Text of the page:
Waiting for dad to be paroled from Albany Med
Exactly one week ago I called my father to tell him I would be visiting him at his Albany apartment at about noon the next day. But at 8 the next morning my husband handed me the phone: It's your father. "Come now," dad said, "and take me to the hospital."
The survivor of two multiple bypasses and a valve replacement knows when things aren't right. Of course he was right: Separate from the diabetes-related fluid buildup, his heart rate was 43.
Wonderful Dr. Costello, who makes house calls and could teach classes on bedside manner, came to the apartment, did an EKG, confirmed dad's self-diagnosis, talked to the cardiologist and called for an ambulance.
Four days later, dad became the owner of a pacemaker. " Are you comfortable," asks the nurse, on cue. The patient shrugs: "I make a living." Two days later, he is, as he puts it, eligible for parole. We waited two hours for a doctor, an hour for a nurse. He is dressed and ready to go.
Another half hour, still waiting. The nice people on the 4th floor of Wing D bribed me with free coffee and chicken salad on white. How hungry must I be to be excited by hospital food? Dad's last stint in the hospital was supposed to be his last.
In November, admitted because of the aforementioned diabetes-related fluid buildup, the docs advised him to prepare for dialysis or prepare to die from failing kidneys. He was adamant against dialysis at this stage of the game. On oxygen 24/7, on insulin, on half a diaphragm, he decided enough is enough. Dad was at peace with his decision. His grandkids came home from college, his sister came up from Queens with his nephews. He held court at his own wake, and a good time was had by all.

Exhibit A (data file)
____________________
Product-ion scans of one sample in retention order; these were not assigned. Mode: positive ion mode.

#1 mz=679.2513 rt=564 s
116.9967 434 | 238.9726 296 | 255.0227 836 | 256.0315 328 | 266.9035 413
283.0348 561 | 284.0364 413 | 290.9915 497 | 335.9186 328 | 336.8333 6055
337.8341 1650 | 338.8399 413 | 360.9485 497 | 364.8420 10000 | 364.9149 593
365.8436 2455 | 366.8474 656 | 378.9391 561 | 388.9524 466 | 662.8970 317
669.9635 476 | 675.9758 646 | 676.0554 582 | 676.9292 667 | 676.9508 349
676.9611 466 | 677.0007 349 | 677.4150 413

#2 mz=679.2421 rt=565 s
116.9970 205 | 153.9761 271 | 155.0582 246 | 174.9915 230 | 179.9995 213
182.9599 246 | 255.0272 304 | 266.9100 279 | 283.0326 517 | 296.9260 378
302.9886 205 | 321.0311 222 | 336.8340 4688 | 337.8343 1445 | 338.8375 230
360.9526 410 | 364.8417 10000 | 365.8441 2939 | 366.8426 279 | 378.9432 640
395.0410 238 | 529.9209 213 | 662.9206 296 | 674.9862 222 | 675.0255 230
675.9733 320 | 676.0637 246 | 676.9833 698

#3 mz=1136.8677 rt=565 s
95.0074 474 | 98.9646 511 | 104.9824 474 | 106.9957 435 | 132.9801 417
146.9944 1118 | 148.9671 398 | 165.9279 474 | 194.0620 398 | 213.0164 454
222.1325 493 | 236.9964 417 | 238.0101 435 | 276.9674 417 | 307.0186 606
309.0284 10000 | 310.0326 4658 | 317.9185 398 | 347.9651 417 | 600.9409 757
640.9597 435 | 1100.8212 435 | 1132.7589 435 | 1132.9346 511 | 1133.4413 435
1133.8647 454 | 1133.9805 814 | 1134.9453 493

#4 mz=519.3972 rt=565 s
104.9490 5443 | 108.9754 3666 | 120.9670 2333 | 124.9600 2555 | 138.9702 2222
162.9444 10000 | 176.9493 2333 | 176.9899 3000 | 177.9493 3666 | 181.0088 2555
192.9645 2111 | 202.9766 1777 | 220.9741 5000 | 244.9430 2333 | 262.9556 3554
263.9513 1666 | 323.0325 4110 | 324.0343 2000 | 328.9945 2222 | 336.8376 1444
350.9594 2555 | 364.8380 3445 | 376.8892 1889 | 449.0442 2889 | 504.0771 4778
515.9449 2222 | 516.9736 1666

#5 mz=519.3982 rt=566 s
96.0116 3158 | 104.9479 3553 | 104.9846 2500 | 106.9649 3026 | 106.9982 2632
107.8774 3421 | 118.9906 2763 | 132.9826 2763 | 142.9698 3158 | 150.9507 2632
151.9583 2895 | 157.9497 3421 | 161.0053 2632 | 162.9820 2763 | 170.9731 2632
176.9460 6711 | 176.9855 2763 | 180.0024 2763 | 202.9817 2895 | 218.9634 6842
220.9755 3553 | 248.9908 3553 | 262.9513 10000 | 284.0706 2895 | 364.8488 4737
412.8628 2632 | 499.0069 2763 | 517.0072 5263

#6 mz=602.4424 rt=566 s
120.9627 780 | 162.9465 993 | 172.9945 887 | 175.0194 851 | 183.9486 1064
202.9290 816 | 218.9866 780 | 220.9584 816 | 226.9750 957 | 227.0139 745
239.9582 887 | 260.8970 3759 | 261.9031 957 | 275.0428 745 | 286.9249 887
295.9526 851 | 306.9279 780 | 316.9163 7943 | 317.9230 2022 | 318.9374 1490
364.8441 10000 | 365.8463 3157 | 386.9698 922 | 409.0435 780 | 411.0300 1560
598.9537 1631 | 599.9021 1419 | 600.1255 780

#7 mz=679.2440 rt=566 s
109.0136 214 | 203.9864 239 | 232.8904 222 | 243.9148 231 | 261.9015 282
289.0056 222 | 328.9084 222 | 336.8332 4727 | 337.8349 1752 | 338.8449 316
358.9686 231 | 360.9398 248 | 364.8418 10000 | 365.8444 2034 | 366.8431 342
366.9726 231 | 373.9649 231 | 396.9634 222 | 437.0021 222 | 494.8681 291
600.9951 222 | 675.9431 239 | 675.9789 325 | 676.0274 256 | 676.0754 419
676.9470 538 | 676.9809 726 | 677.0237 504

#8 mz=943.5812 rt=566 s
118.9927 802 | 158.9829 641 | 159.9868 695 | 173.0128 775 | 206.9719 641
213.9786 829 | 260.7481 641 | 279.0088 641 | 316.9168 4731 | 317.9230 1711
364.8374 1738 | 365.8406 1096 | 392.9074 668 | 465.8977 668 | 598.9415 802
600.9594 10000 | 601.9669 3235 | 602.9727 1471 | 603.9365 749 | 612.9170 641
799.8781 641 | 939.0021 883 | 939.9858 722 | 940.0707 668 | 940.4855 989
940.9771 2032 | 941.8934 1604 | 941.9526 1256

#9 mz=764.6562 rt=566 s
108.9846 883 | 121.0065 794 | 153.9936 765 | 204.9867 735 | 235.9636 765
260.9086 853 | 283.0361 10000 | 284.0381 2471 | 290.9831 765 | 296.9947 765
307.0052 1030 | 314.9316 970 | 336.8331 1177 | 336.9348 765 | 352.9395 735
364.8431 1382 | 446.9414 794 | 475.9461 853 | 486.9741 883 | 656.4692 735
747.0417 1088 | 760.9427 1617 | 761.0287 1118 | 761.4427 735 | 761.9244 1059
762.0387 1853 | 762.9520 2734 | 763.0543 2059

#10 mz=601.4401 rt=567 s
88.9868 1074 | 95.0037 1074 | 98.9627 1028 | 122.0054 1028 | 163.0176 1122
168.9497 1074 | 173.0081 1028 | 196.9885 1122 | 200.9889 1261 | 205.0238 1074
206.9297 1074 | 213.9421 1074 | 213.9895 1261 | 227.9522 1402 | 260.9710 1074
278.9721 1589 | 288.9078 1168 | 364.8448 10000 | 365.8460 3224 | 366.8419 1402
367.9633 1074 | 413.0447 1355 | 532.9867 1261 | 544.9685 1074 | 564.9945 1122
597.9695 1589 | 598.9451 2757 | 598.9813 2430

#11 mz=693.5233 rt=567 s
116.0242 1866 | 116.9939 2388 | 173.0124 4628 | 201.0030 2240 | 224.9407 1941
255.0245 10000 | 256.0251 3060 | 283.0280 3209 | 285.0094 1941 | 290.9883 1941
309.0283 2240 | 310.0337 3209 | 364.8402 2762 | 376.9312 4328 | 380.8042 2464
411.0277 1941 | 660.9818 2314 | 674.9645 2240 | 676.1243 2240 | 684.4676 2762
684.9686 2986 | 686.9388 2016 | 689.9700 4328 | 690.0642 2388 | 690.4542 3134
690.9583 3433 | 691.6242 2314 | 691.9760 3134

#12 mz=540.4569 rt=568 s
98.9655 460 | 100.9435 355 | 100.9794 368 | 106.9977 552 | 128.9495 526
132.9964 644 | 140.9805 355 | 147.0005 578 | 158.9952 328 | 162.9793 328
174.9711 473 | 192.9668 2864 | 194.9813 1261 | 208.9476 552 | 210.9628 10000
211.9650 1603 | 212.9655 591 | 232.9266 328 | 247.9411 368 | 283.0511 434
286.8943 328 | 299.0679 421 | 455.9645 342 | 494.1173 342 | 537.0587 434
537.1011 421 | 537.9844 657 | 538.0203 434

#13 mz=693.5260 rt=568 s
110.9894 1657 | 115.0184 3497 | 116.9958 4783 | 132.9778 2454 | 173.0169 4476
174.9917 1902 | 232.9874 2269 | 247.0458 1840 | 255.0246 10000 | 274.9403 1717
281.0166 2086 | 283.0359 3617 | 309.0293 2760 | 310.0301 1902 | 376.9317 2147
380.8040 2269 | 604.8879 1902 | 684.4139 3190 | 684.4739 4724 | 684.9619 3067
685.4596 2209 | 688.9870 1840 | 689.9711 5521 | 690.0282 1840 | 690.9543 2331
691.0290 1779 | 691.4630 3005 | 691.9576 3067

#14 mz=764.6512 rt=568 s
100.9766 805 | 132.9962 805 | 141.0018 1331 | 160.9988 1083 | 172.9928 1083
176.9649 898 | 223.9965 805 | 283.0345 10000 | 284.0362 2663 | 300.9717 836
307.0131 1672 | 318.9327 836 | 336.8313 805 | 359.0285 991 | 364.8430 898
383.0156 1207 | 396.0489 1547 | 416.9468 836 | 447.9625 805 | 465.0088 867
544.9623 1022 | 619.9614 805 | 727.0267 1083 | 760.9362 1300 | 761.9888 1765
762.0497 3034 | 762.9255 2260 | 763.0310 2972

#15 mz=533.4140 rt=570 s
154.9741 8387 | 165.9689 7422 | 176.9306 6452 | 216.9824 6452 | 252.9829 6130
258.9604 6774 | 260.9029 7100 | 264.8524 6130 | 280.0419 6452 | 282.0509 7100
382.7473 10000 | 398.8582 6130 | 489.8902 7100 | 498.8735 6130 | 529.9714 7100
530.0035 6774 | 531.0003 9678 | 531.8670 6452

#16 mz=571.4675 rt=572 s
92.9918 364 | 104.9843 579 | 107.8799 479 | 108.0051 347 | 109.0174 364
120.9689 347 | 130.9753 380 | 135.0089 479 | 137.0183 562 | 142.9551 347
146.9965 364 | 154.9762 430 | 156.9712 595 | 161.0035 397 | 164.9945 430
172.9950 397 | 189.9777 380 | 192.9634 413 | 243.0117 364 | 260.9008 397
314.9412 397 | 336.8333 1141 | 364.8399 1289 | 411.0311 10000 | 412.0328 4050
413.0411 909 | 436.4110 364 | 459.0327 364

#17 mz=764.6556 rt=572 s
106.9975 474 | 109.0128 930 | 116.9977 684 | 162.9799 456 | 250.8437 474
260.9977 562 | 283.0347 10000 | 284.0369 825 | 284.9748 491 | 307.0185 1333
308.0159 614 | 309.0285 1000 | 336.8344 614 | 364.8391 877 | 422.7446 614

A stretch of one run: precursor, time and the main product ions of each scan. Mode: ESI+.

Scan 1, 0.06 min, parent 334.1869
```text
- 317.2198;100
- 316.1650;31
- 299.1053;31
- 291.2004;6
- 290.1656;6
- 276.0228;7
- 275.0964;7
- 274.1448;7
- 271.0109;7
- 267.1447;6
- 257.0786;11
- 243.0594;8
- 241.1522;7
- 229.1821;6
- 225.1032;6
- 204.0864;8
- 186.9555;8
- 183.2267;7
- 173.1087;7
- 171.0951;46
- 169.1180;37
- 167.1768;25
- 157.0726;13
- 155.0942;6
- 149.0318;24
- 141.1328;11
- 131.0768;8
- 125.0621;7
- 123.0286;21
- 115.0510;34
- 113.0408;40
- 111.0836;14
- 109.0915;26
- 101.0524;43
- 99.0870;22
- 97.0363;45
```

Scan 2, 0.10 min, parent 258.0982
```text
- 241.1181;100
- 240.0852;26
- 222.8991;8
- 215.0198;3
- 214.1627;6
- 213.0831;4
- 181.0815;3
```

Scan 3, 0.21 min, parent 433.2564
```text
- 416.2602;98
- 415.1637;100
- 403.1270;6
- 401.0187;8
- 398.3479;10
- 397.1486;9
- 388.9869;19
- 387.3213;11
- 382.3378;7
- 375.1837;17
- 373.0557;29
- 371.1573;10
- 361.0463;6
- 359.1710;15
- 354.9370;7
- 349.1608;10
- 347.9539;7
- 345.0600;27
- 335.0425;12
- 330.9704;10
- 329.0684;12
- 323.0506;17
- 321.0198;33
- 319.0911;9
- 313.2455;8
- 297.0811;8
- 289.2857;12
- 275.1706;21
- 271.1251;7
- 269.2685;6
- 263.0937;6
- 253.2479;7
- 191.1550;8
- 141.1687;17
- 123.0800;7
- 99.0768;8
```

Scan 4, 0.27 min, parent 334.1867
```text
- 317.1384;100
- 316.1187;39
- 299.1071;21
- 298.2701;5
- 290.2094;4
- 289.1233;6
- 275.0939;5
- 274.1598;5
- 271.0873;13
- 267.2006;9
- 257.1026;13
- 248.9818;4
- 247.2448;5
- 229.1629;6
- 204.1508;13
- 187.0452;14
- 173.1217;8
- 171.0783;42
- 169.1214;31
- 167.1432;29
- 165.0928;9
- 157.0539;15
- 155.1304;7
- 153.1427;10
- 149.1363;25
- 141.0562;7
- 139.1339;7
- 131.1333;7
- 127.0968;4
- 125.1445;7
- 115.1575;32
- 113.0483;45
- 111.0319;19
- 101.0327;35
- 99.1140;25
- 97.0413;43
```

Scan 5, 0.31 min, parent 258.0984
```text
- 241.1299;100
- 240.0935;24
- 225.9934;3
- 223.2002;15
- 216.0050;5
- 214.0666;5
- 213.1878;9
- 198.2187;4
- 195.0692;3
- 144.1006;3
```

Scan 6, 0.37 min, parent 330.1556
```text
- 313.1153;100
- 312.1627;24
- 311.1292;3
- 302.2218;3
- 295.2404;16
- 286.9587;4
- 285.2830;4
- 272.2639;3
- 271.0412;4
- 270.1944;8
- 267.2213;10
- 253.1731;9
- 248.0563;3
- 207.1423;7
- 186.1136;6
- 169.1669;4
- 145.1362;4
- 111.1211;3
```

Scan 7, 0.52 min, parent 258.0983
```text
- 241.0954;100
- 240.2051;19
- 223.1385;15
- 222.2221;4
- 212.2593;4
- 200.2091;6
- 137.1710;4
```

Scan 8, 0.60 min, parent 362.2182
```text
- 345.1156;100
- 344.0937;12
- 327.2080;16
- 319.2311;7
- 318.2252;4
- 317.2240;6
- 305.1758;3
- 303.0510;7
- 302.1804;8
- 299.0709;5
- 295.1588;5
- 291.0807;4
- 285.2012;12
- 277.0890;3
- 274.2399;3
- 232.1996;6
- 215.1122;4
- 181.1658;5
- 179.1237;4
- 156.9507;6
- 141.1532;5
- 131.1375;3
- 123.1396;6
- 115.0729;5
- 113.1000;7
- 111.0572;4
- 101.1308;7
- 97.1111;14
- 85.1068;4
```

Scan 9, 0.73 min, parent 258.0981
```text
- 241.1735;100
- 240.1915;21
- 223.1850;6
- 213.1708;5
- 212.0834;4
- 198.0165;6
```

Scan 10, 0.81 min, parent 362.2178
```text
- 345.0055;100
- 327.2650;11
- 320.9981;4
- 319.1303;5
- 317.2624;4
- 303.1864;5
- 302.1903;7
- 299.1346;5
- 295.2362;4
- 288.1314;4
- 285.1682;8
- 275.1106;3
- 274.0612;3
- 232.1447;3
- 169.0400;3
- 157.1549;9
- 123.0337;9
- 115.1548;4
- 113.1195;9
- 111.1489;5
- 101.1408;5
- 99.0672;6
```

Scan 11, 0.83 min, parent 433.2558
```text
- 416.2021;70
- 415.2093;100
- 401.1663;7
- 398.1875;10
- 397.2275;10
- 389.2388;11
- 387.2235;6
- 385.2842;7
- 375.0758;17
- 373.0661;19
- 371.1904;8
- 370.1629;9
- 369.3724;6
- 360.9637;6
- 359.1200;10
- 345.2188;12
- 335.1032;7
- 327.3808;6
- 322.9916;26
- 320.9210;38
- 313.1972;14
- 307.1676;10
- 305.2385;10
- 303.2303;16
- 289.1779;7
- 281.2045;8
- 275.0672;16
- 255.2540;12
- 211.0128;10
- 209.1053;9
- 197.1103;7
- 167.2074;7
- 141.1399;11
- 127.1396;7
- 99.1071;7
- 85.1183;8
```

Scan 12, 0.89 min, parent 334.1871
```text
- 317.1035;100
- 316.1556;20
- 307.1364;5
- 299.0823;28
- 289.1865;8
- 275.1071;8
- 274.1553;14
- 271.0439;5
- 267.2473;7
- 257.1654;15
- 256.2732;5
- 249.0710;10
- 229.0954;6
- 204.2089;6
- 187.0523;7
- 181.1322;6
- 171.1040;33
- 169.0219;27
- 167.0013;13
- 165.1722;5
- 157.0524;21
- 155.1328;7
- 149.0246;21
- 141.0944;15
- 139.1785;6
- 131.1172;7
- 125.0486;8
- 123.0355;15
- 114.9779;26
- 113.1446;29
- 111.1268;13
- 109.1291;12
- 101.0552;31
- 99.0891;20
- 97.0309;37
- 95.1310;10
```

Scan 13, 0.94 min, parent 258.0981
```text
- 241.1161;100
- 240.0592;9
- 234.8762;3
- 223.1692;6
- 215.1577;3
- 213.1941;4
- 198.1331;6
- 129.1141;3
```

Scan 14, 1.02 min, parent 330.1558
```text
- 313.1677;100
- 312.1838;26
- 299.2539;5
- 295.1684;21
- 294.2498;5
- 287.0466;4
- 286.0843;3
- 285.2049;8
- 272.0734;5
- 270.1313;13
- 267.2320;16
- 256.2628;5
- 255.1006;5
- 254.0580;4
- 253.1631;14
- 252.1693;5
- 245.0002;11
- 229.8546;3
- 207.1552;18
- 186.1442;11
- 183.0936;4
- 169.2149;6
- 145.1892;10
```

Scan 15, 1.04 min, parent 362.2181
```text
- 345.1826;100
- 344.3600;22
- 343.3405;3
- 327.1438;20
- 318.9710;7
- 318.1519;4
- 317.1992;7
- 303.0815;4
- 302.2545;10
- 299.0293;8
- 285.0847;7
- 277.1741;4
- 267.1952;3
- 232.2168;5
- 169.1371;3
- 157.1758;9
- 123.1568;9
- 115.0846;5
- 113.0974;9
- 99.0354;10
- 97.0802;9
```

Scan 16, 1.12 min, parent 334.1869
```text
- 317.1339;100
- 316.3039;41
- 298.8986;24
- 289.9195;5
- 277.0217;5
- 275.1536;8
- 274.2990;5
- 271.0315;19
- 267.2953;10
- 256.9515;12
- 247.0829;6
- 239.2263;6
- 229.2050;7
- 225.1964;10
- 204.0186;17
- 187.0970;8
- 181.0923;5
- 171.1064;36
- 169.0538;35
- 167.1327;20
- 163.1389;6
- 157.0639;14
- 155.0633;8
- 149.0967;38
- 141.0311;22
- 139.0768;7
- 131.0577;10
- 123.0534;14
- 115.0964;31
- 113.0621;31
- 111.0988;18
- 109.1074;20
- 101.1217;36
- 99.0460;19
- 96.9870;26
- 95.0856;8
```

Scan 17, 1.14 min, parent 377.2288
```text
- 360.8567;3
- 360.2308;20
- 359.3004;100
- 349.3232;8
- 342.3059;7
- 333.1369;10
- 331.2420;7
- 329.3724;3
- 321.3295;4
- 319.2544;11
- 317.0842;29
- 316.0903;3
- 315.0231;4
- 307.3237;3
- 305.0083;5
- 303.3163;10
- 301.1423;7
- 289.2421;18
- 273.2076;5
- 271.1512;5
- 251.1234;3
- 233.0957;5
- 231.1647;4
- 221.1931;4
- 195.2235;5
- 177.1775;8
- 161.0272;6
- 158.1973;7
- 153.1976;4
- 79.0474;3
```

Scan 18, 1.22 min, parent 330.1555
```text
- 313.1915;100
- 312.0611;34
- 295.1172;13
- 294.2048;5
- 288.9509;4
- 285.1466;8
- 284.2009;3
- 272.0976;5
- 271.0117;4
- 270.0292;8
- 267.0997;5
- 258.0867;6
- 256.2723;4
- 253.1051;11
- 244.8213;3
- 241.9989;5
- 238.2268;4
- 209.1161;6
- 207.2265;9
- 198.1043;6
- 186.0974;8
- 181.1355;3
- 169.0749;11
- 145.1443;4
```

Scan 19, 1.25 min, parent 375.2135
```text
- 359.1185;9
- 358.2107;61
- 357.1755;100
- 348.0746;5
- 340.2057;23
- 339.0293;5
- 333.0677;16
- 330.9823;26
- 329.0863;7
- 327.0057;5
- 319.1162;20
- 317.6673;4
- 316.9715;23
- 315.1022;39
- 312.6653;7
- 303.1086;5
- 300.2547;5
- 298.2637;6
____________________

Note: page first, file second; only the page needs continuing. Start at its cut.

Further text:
Three weeks from admission, his cardiologist showed up in his hospital room with a shocking question: What are you still doing here? We filled him in, surprised he didn't know. Your kidneys won't kill you, the doctor assured him, your heart will.
That was a lesson to all of us. In journalism, they teach you, if your mother says she loves you, check it out. In medicine, if the physicians on call tell you you're dying, call your doctor. Sure enough, the kidneys stopped failing and dad was sent home. He was ready to go, but my mother wasn't ready to have him at her side.
It took a while for dad to get back his mojo, helped along by grandchildren's milestones: college graduations, a nursing degree, a 25th birthday, and, as I write this, his youngest grandchild's 16th birthday. All things he hadn't expected to be around to celebrate.
Another hour, no doctor, no offer for dessert. Dad is dozing. How long must we wait for a five-minute (if that) sign-off? Why the delay? Another half-hour and the friendly and helpful Dr. L. apologized for the waiting, used her pull to merge two follow-up visits next week for same day, and promised the nurse will be in shortly with the discharge paperwork. That was 20 minutes ago.
If we ever get out, you will be reading this. Meanwhile, I will take a deep breath, get my life's priorities in order, and be glad for another day with dad.